Mobile // Mobile Devices
12:59 PM

iPhone 5 Supply Squeezed By Scuffgate Fix

Apple is trying to improve quality control practices along the iPhone 5 assembly line, which means it is taking longer to produce the new smartphone.

Apple iPhone 5 Teardown: Visual Tour
(click image for larger view and for slideshow)
The iPhone 5's smashing debut weekend has come and gone, leaving supplies of the device tight in its wake. Apple sold more than 5 million in just a few days, and if you go to today and try to order an iPhone 5, you'll have to wait three to four weeks.

That wait might get a little longer, however, now that Apple has taken measures to abate the Scuffgate problem.

Owners of the iPhone 5 reported scuffed devices coming brand new out of the box. Others noted that their device was easily scratched on the metallic surfaces. The iPhone 5 uses an aluminum housing that is anodized with black or white coloring. Aluminum is softer than the stainless steel that was used in the iPhone 4S/4 construction.

[ Apple may have its problems, but competitors are not taking advantage of them. Read BlackBerry 10 Launch: Is March Too Late? ]

Apple's official response to the issue was something along the lines of, "Hey, it's painted metal, and painted metal can be scratched. Deal with it." My words, obviously, not Apple's, but the message is the same.

According to Bloomberg, Apple has now applied stricter controls in its manufacturing process to solve this problem. Citing a source familiar with the situation, Bloomberg reported that Apple executives cracked down on Foxconn, which makes the iPhone 5, to "tighten production standards." Newer iPhone 5s will not have scratches when they are pulled new out of the box, and fewer of them will likely scratch when mishandled.

This is great news, but it comes at a cost: time.

The higher standards have slowed production, further constraining supply of the iPhone 5. In fact, Bloomberg notes the slowdown in production has left factories idle. In the U.S., it shouldn't be too hard to score an iPhone 5 if you want to go into an Apple store or carrier store. What's not clear is how the supply issues are affecting sales in other markets.

The problem has led to a decline in Apple's stock price. It was selling for $705 per share on September 21, the day the iPhone 5 launched. Today, Apple stock is trading at $640. The decline has erased $60 billion in value from Apple's market cap.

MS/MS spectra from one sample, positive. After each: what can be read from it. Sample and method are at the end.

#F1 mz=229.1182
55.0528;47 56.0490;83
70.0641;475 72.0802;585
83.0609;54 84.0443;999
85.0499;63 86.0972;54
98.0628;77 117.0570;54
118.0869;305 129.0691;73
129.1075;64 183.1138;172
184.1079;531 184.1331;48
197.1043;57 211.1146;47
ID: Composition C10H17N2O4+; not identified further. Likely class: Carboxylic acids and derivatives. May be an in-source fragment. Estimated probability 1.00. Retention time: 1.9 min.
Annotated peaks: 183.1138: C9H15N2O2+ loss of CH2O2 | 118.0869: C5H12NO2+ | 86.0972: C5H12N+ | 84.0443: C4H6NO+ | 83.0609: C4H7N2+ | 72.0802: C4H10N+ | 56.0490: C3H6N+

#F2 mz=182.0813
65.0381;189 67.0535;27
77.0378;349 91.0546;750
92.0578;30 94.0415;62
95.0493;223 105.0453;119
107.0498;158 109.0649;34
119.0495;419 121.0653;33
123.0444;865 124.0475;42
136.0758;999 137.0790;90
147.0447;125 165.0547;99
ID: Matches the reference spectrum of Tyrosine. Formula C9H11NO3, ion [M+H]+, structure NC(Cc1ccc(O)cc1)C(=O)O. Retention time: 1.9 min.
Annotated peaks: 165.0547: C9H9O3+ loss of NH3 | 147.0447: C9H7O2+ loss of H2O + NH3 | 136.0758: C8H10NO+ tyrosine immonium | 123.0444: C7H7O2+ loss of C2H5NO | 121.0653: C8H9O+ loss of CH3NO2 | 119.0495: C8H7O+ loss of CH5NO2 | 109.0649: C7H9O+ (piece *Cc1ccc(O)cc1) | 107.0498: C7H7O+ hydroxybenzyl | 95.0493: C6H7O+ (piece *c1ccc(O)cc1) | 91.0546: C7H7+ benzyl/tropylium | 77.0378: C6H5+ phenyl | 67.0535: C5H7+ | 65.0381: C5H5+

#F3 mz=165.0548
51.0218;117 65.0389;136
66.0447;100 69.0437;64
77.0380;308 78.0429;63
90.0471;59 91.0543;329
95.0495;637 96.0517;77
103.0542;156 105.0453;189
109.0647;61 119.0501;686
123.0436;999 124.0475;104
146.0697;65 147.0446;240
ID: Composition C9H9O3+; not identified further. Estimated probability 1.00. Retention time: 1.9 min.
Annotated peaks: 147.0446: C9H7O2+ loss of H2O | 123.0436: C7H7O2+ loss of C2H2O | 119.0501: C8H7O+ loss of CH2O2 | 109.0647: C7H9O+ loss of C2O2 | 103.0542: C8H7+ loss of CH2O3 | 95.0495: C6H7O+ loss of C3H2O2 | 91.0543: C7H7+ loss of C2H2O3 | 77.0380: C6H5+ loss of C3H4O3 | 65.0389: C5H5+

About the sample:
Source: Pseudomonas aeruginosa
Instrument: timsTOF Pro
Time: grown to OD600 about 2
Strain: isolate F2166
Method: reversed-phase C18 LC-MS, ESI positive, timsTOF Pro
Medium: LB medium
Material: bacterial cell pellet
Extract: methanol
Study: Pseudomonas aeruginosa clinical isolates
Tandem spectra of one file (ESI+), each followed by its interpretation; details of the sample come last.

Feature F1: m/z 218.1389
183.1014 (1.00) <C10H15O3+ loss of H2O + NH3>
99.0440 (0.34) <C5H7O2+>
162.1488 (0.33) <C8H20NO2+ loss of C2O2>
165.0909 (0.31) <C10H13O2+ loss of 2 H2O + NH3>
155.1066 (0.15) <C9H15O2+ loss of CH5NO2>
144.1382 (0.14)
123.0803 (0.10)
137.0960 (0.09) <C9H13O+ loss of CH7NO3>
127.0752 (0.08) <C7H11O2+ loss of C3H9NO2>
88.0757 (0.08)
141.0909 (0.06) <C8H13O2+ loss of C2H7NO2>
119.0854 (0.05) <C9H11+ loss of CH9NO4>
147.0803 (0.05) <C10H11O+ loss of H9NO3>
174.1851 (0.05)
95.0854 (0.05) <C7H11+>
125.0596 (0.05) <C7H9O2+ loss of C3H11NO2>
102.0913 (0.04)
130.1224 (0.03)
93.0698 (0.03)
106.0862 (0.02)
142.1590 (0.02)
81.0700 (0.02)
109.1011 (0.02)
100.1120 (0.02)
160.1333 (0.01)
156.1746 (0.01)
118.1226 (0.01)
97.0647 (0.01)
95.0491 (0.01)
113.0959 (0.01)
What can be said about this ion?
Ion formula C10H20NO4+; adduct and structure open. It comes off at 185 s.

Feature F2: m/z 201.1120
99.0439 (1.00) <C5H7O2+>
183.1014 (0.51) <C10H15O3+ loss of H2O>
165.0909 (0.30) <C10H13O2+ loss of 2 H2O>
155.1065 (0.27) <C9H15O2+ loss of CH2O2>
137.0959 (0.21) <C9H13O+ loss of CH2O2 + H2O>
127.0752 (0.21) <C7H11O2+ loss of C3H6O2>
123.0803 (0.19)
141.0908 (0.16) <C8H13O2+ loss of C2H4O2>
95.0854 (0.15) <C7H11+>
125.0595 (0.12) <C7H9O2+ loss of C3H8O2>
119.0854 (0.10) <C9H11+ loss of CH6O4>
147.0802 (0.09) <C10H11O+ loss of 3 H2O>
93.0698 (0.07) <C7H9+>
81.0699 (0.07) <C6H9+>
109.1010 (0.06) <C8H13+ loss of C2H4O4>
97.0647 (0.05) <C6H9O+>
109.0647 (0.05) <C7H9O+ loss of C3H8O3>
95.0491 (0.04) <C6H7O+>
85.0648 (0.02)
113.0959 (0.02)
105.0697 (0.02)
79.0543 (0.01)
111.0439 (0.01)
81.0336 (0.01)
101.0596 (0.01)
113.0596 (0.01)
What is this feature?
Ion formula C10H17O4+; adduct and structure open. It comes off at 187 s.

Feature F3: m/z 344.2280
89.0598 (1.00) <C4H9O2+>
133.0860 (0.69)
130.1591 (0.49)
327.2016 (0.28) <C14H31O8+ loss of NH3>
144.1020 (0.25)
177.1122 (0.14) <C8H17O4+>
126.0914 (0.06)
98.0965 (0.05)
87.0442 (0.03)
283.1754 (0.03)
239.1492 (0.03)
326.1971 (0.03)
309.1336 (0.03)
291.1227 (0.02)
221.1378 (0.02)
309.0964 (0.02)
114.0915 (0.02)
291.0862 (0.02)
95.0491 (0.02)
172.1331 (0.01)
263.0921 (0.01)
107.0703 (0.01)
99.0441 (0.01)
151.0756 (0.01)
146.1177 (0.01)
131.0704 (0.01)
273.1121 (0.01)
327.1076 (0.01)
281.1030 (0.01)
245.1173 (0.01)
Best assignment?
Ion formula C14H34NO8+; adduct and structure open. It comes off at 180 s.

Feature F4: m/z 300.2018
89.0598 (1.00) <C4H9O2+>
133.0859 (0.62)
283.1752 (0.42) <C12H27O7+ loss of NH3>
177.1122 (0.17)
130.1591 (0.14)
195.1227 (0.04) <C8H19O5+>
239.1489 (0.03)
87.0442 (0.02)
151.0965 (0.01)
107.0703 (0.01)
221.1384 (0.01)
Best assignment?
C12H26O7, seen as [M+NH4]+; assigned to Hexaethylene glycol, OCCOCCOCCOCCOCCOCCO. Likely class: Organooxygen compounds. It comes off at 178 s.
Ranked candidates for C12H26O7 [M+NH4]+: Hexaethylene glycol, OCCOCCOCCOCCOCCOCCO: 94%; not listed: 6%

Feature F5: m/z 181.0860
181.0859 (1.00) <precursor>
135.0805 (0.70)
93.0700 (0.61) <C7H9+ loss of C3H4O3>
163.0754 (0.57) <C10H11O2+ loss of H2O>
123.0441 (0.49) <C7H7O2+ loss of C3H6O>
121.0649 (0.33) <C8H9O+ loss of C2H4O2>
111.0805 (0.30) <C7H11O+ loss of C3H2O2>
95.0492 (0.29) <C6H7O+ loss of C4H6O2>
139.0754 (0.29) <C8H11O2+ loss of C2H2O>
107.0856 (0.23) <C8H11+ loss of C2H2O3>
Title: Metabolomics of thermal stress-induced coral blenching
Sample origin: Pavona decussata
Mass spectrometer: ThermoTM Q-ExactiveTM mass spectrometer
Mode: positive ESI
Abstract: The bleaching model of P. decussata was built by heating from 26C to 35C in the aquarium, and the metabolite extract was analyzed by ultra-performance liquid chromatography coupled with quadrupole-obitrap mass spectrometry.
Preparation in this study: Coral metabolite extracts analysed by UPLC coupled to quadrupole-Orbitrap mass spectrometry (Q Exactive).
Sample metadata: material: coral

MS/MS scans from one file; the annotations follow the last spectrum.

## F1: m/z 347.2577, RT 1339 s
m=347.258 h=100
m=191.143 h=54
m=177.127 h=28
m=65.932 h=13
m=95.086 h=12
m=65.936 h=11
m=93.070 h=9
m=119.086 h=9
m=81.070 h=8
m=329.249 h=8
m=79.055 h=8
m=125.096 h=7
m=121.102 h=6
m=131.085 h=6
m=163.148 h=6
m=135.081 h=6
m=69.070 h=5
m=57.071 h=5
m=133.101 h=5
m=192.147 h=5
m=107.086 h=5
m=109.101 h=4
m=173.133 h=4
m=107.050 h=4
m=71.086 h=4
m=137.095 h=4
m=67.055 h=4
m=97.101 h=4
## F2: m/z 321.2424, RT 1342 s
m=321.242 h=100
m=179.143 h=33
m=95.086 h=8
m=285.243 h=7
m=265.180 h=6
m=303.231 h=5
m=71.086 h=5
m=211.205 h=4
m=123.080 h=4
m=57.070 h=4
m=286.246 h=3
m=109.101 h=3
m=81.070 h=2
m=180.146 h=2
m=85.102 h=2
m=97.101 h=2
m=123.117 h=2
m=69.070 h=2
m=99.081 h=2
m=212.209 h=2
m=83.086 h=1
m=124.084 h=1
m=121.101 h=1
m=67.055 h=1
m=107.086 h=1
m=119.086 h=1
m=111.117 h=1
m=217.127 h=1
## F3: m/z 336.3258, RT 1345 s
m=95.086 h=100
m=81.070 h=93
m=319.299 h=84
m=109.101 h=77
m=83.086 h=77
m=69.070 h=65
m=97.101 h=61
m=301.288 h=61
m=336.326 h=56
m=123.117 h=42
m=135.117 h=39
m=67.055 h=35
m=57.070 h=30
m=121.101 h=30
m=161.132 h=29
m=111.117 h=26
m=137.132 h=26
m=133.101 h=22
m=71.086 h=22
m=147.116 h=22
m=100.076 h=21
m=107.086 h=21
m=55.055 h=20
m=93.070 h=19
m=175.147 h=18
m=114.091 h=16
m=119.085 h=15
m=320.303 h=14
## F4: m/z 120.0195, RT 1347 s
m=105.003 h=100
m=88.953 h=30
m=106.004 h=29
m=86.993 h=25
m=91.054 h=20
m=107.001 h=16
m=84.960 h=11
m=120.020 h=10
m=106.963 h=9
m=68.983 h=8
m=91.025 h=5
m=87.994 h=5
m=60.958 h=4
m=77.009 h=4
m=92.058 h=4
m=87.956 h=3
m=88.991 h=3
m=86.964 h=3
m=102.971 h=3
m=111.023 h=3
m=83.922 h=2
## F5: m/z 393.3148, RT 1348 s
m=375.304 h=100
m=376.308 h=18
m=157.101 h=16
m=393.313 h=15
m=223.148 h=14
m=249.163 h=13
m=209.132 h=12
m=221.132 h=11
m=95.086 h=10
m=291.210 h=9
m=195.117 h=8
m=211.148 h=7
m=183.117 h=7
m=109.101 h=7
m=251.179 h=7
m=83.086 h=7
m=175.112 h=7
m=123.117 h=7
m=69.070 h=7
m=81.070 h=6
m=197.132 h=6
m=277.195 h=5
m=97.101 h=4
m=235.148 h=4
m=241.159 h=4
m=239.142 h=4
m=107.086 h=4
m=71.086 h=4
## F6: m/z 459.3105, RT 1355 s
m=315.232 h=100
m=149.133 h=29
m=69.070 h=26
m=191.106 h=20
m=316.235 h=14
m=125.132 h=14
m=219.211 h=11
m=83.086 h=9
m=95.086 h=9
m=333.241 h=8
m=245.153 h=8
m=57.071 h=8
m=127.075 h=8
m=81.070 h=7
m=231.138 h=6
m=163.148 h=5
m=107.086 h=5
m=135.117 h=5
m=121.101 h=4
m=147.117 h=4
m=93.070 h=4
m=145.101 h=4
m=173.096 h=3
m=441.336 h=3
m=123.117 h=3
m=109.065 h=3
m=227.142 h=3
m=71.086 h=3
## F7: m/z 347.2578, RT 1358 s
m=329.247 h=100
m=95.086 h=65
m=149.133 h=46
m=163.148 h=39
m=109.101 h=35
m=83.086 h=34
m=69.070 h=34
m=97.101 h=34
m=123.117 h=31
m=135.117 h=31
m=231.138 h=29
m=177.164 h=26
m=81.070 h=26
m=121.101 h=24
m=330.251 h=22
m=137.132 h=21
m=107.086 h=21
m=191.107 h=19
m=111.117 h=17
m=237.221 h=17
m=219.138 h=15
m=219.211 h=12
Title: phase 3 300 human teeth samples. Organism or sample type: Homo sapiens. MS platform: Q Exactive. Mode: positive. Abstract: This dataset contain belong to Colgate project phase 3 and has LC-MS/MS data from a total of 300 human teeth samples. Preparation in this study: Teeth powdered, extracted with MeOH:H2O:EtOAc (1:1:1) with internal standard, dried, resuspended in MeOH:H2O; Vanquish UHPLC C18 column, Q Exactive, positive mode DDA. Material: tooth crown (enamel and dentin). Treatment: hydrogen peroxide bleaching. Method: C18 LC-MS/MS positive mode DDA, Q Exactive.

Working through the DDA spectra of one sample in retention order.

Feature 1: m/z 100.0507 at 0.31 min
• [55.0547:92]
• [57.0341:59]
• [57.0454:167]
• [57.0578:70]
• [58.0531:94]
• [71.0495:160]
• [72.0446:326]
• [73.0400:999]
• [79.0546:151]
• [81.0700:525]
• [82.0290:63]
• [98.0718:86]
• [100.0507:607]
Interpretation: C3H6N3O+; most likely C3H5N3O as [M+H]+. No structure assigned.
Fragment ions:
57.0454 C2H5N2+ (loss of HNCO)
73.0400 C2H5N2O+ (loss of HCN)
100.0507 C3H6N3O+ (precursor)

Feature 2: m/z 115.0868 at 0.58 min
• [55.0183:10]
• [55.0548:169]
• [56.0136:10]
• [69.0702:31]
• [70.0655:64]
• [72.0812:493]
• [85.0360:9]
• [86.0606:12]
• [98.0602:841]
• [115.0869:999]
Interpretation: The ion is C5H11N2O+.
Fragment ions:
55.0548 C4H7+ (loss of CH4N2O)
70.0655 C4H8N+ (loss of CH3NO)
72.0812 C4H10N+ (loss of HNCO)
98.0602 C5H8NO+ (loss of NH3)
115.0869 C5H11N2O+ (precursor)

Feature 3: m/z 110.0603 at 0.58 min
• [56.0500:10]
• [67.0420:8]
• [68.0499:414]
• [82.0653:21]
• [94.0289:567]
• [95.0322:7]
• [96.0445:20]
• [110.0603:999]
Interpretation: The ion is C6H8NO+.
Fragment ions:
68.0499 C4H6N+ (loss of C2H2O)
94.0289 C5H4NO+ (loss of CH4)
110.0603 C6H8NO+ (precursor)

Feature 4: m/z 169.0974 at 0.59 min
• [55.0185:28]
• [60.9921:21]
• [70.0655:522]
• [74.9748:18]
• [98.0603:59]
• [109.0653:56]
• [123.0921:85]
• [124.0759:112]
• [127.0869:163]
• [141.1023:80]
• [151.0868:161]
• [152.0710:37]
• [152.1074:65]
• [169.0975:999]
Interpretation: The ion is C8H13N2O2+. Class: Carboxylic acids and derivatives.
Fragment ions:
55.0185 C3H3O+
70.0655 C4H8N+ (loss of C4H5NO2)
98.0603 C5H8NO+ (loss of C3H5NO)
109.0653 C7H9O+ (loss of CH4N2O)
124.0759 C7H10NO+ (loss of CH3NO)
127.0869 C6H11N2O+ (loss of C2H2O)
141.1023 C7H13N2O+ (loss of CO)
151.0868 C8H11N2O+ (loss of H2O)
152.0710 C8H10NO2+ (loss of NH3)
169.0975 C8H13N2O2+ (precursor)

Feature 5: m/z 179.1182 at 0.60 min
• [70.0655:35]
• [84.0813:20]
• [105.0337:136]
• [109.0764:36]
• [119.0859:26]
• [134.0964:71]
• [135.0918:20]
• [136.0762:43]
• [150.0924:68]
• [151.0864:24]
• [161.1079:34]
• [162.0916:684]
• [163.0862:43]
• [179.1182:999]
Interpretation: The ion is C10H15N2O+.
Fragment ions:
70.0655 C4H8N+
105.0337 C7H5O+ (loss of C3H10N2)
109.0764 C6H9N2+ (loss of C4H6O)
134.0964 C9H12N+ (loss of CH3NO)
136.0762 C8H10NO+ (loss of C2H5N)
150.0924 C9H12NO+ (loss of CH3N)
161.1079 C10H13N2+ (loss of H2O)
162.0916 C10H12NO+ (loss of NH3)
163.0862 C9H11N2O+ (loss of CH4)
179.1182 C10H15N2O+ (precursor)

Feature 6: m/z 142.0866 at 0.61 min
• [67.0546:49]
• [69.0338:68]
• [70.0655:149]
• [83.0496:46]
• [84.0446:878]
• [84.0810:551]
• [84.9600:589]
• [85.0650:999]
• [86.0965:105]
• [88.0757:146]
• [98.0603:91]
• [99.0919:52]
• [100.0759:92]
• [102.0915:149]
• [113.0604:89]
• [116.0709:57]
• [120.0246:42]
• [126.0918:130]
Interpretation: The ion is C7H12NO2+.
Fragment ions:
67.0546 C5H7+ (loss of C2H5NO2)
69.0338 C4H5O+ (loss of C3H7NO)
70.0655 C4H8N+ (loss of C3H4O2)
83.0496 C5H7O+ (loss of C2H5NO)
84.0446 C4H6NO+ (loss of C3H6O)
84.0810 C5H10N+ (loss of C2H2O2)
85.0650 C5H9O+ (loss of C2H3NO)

Comment  | 
Print  | 
More Insights
Newest First  |  Oldest First  |  Threaded View
Terabyte Net
Terabyte Net,
User Rank: Apprentice
10/27/2012 | 12:32:09 PM
re: iPhone 5 Supply Squeezed By Scuffgate Fix
Funny, my Motorola DROID RAZR with it's Kevlar back has no scratches after almost a year being carried in my pocket, not in a case or with a screen or case protector. If Apple wasn't so secretive about its products perhaps they'd actually test them before they release them and they'd have discovered the antenna issues and that painted aluminum scratches. Ask any mountain bike user about scratches on aluminum frames.
Building A Mobile Business Mindset
Building A Mobile Business Mindset
Among 688 respondents, 46% have deployed mobile apps, with an additional 24% planning to in the next year. Soon all apps will look like mobile apps and it's past time for those with no plans to get cracking.
Register for InformationWeek Newsletters
White Papers
Current Issue
InformationWeek Tech Digest, Dec. 9, 2014
Apps will make or break the tablet as a work device, but don't shortchange critical factors related to hardware, security, peripherals, and integration.
Twitter Feed
InformationWeek Radio
Archived InformationWeek Radio
Join us for a roundup of the top stories on for the week of December 14, 2014. Be here for the show and for the incredible Friday Afternoon Conversation that runs beside the program.
Sponsored Live Streaming Video
Everything You've Been Told About Mobility Is Wrong
Attend this video symposium with Sean Wisdom, Global Director of Mobility Solutions, and learn about how you can harness powerful new products to mobilize your business potential.